Study finds iPhone 5 plans cheaper in Australia than US, UK

Virgin Mobile's $47 monthly Big 29 plan is least expensive, according to WhistleOut.

Australia pays less for services on the iPhone 5 than other countries, according to WhistleOut. It compared Australian iPhone plans to those of the US, UK and New Zealand.

“Our data shows that Australian telcos have priced their iPhone 5 plans very competitively in comparison to similar countries,” said WhistleOut director, Cameron Craig. “In fact, Australia’s Virgin Mobile comes out as the lowest price plan option on a 24 month basis at just $47 per month ($1,128) on the Big Plan 29 with no up-front payments when compared with US, UK, and NZ.”

For plans with more than 400 included minutes, UK carrier O2 had the best option, but Vodafone Hutchison Australia was a “close second” by $68 over 24 months, Craig said.

Craig noted that the US and UK offer plans providing unlimited data. Australia has no unlimited data plans, and “over the last 12 months there has been a trend for carriers to reduce data inclusions,” Craig said.

The US currently has the best 4G coverage among the countries compared, with Australia being the second best, Craig said.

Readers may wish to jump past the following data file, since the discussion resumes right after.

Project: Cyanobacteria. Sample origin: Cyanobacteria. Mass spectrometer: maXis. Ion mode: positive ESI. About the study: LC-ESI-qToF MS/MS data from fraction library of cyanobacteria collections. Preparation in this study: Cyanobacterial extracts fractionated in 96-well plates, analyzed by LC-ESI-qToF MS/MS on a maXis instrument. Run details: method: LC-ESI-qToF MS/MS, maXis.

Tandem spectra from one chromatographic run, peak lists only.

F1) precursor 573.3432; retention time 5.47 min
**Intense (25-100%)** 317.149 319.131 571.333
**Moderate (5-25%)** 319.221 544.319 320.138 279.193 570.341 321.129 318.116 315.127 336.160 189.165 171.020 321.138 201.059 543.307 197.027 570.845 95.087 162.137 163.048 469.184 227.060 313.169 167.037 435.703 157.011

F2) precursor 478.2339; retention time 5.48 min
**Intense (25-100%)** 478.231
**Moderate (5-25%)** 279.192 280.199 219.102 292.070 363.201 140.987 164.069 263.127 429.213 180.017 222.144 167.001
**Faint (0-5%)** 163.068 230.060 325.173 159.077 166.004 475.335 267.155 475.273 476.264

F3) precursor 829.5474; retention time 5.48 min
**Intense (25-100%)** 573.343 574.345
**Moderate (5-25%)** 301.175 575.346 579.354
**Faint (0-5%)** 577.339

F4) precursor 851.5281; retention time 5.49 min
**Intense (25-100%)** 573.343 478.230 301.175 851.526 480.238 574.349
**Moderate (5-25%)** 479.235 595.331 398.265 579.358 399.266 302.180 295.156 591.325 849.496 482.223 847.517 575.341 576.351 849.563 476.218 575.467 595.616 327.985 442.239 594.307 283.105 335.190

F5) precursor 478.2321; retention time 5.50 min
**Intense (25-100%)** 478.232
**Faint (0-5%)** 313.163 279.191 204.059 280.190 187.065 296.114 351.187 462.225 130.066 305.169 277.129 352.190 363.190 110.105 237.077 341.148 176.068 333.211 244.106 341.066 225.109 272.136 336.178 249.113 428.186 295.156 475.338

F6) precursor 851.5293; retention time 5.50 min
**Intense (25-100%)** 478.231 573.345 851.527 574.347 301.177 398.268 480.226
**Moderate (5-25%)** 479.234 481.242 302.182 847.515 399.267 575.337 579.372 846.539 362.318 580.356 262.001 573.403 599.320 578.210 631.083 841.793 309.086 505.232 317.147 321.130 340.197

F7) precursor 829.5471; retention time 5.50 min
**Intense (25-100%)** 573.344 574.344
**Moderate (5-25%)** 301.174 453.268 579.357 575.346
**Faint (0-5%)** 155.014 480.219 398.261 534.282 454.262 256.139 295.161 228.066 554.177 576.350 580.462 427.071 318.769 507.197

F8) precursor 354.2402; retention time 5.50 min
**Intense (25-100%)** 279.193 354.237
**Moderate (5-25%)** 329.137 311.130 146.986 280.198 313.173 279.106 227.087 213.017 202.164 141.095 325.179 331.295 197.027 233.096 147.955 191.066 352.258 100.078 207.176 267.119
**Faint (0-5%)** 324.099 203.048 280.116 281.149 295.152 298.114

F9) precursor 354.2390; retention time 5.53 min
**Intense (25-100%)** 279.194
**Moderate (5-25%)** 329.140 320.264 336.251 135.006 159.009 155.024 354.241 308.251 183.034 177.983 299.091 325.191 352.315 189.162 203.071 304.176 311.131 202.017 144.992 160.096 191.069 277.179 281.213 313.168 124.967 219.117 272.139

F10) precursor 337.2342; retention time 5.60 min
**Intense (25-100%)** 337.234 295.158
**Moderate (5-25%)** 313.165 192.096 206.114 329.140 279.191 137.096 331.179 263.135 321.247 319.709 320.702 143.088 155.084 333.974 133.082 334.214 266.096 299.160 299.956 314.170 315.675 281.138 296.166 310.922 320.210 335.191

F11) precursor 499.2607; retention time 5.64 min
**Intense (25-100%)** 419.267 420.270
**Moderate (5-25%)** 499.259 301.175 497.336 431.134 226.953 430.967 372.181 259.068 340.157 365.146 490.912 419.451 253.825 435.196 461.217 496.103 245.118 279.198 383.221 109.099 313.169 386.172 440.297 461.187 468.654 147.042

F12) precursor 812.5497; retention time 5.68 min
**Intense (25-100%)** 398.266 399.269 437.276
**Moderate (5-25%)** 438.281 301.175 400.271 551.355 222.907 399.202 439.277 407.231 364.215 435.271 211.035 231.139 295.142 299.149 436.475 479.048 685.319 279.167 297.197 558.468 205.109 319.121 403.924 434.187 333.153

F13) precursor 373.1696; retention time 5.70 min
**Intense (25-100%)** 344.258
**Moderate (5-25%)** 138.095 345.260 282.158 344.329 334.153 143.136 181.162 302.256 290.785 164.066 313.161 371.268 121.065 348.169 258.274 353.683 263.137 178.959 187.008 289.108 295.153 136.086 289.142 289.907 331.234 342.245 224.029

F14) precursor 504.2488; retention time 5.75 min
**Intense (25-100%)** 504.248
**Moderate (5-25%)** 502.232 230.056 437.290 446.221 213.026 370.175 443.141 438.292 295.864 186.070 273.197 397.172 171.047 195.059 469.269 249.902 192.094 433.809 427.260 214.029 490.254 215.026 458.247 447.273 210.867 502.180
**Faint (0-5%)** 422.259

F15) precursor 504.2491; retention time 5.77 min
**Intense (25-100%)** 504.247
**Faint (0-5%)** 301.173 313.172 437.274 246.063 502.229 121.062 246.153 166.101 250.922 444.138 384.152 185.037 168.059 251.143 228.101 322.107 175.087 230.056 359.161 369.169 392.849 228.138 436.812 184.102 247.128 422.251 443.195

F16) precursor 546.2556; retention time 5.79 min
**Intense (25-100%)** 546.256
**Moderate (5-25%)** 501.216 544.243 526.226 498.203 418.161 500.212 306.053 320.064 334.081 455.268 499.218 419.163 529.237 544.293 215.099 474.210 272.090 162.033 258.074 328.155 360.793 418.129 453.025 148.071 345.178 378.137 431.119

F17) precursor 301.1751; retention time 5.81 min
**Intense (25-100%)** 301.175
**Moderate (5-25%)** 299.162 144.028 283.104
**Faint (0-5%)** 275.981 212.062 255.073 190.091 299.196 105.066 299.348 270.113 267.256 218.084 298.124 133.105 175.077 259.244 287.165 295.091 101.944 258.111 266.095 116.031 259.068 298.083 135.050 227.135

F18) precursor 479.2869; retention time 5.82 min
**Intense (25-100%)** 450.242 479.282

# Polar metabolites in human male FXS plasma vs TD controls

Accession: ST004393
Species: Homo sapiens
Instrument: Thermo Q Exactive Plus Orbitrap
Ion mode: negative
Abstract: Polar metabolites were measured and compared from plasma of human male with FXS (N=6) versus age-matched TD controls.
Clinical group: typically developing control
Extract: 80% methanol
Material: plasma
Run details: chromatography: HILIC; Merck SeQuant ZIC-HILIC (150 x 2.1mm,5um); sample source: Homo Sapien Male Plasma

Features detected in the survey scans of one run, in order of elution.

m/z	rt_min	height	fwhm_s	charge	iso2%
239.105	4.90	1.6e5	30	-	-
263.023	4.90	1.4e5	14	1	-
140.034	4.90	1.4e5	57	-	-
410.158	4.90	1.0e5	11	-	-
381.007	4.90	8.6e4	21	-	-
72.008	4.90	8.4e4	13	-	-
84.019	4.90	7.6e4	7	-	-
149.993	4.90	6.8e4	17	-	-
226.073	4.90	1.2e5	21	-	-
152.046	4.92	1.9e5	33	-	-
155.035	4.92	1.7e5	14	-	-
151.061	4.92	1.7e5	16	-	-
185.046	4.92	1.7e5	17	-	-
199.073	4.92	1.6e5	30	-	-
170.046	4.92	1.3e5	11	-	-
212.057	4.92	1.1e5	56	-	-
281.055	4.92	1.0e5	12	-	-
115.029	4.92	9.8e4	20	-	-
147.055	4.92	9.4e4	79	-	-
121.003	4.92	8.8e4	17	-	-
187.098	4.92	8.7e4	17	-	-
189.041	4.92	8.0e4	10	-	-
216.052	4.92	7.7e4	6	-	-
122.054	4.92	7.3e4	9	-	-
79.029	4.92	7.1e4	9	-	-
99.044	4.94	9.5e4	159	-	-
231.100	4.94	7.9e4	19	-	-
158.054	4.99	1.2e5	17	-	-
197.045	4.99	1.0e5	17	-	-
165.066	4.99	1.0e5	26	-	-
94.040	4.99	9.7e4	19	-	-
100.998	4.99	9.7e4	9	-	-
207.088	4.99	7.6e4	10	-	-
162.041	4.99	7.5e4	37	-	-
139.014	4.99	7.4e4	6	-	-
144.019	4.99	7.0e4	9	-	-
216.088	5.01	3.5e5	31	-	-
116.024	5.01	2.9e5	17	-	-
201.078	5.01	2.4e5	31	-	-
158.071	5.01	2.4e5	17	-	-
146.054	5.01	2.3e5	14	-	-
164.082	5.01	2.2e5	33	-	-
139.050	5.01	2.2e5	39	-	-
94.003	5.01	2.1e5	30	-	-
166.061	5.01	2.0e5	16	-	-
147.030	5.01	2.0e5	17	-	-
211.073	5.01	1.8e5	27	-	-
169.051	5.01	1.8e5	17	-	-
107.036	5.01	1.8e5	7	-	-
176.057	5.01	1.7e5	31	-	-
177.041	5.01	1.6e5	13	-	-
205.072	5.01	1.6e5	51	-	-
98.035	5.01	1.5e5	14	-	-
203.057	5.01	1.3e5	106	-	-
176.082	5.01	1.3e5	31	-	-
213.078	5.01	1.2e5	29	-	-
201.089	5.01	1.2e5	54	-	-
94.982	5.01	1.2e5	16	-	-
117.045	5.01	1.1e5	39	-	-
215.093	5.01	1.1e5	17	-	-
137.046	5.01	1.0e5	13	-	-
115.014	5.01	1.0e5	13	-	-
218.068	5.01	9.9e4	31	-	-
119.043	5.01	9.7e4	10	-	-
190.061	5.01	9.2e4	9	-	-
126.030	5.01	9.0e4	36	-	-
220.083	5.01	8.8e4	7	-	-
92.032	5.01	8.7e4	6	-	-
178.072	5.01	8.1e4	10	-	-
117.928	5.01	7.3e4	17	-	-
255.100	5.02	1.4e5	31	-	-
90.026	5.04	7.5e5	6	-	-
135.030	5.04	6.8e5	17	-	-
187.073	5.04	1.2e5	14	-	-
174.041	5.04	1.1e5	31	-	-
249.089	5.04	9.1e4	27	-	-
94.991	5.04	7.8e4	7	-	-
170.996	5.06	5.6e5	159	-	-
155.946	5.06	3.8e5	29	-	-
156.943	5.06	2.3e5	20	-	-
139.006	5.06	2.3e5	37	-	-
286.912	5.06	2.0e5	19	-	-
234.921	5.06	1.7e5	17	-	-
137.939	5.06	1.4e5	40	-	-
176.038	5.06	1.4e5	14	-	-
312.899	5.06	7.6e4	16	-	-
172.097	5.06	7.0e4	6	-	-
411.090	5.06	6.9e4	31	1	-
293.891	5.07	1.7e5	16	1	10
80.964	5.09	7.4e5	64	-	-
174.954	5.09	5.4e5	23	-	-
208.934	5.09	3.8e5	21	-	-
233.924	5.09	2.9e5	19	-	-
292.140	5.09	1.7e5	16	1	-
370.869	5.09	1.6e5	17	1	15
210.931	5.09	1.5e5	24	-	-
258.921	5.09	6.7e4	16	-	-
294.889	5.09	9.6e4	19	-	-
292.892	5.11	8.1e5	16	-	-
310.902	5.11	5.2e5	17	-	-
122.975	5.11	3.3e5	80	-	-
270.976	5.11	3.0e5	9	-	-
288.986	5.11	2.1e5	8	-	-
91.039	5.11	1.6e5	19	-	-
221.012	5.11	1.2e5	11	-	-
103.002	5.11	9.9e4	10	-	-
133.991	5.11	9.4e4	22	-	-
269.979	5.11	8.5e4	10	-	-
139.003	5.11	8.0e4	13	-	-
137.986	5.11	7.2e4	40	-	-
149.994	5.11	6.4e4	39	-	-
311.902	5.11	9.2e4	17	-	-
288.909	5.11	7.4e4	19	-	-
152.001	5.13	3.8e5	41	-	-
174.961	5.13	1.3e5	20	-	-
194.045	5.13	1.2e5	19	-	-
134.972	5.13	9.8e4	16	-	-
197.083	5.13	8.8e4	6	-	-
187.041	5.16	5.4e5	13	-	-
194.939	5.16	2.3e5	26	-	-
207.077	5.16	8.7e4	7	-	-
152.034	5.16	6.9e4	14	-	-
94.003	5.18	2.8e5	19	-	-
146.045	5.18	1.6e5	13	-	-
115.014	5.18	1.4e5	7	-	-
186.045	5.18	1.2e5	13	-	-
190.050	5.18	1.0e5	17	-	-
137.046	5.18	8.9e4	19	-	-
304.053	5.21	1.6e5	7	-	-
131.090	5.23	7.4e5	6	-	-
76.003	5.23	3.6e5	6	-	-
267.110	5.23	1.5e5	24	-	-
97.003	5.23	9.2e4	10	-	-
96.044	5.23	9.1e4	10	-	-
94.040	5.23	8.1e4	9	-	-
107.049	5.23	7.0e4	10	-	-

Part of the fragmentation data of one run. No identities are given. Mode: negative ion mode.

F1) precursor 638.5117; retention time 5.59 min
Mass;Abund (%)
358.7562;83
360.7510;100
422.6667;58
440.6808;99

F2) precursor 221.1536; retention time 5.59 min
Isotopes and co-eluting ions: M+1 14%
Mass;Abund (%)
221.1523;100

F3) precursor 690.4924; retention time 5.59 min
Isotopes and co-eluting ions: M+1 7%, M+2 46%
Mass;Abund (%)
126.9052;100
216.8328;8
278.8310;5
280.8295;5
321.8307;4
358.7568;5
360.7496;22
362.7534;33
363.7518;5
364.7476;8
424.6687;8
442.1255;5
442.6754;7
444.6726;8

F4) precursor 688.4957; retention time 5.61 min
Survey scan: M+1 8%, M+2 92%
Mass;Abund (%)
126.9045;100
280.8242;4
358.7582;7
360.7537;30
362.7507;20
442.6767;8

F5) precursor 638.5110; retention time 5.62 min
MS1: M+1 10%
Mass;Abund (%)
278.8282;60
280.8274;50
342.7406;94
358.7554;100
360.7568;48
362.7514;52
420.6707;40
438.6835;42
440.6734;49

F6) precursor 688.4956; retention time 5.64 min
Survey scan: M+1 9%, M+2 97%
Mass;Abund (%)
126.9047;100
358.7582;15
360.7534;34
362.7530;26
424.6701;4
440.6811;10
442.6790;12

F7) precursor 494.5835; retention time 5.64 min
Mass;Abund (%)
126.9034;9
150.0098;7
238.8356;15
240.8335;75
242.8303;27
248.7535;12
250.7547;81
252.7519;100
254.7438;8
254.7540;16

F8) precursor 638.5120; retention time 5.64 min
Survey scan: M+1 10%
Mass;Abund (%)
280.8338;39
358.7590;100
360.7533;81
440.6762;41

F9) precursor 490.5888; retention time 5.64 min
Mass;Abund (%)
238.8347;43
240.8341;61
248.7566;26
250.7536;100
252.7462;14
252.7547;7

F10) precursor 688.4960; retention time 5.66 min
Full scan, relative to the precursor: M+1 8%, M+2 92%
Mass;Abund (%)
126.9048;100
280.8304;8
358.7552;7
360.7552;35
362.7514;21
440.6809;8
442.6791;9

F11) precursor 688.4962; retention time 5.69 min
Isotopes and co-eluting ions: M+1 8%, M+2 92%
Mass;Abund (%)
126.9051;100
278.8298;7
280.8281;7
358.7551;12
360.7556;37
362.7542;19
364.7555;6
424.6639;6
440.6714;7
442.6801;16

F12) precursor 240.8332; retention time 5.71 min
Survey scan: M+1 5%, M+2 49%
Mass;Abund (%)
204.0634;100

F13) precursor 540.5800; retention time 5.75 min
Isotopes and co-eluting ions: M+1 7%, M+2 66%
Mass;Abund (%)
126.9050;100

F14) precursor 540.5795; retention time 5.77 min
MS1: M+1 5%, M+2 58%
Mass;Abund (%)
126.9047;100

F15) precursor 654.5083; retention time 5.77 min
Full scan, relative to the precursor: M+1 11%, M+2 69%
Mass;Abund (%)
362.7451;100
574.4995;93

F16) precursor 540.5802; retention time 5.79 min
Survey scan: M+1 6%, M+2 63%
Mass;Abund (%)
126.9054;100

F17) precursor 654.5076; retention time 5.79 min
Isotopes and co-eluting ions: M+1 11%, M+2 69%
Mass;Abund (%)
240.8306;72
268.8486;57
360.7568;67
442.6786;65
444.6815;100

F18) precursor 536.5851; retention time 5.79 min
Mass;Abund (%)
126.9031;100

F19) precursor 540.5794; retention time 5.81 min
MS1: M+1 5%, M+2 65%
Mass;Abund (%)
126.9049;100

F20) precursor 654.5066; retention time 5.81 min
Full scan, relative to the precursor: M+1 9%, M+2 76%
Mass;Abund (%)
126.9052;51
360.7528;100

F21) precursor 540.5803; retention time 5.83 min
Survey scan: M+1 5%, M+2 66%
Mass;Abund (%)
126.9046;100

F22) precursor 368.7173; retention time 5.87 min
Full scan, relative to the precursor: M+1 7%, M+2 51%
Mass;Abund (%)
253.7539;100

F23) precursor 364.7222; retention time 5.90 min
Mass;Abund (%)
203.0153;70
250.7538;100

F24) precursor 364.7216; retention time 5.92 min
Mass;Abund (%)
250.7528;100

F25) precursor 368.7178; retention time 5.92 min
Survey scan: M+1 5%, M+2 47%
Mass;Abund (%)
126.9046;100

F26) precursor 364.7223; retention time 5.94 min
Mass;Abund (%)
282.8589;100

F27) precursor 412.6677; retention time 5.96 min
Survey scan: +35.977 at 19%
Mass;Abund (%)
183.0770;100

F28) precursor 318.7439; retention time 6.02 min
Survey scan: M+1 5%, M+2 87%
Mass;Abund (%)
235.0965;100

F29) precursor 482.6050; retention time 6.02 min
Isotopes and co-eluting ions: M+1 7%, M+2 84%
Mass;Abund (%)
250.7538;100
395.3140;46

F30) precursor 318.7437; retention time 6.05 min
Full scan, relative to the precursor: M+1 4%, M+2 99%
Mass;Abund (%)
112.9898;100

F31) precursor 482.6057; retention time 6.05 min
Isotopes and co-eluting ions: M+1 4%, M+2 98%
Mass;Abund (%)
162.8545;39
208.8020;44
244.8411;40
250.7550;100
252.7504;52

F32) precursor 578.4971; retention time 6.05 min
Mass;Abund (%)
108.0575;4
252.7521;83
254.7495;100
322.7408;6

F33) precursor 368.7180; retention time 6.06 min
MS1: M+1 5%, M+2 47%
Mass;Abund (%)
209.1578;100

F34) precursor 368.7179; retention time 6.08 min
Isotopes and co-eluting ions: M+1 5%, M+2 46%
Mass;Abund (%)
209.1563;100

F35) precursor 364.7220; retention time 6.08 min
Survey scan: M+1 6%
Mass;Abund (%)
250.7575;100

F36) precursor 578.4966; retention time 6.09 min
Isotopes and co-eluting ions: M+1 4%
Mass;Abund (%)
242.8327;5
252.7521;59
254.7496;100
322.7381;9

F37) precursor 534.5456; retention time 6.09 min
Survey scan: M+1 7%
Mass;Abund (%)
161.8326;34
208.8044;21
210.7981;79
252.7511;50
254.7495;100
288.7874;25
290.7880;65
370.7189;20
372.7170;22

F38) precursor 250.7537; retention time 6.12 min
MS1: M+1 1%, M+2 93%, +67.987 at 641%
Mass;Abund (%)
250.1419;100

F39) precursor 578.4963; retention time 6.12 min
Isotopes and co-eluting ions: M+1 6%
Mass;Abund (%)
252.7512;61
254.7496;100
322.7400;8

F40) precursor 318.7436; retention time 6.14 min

The complete comparison is available on the WhistleOut website. WhistleOut previously found that Australia undercuts other countries for prices on Samsung Galaxy SIII plans.

Analysts expect that consumer demand for iPhone 5 will drive the devices into the enterprise.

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Tags pricecomparisonvirgin mobileTelcooptusmobileWhistleOutTelstraVodafone Hutchison Australiacheap planApple iPhone 5

1 Comment

Michael

1

Data is in fact a BIG issue with the emergence of the era of ultralite mobile computing. One of the key features of the upcoming Office 2013 is saving directly to the cloud, but our landline upload speeds in Australia are already insufficient. For Australia to really lead the way in technological advancement, cheap and fast highly-accessible internet (with high upload speeds) is a must. Australians are no doubt spoilt in their uptake of high-end gadgetry, but cheaper access to these devices clearly belongs higher in the notorious list of first-world problems.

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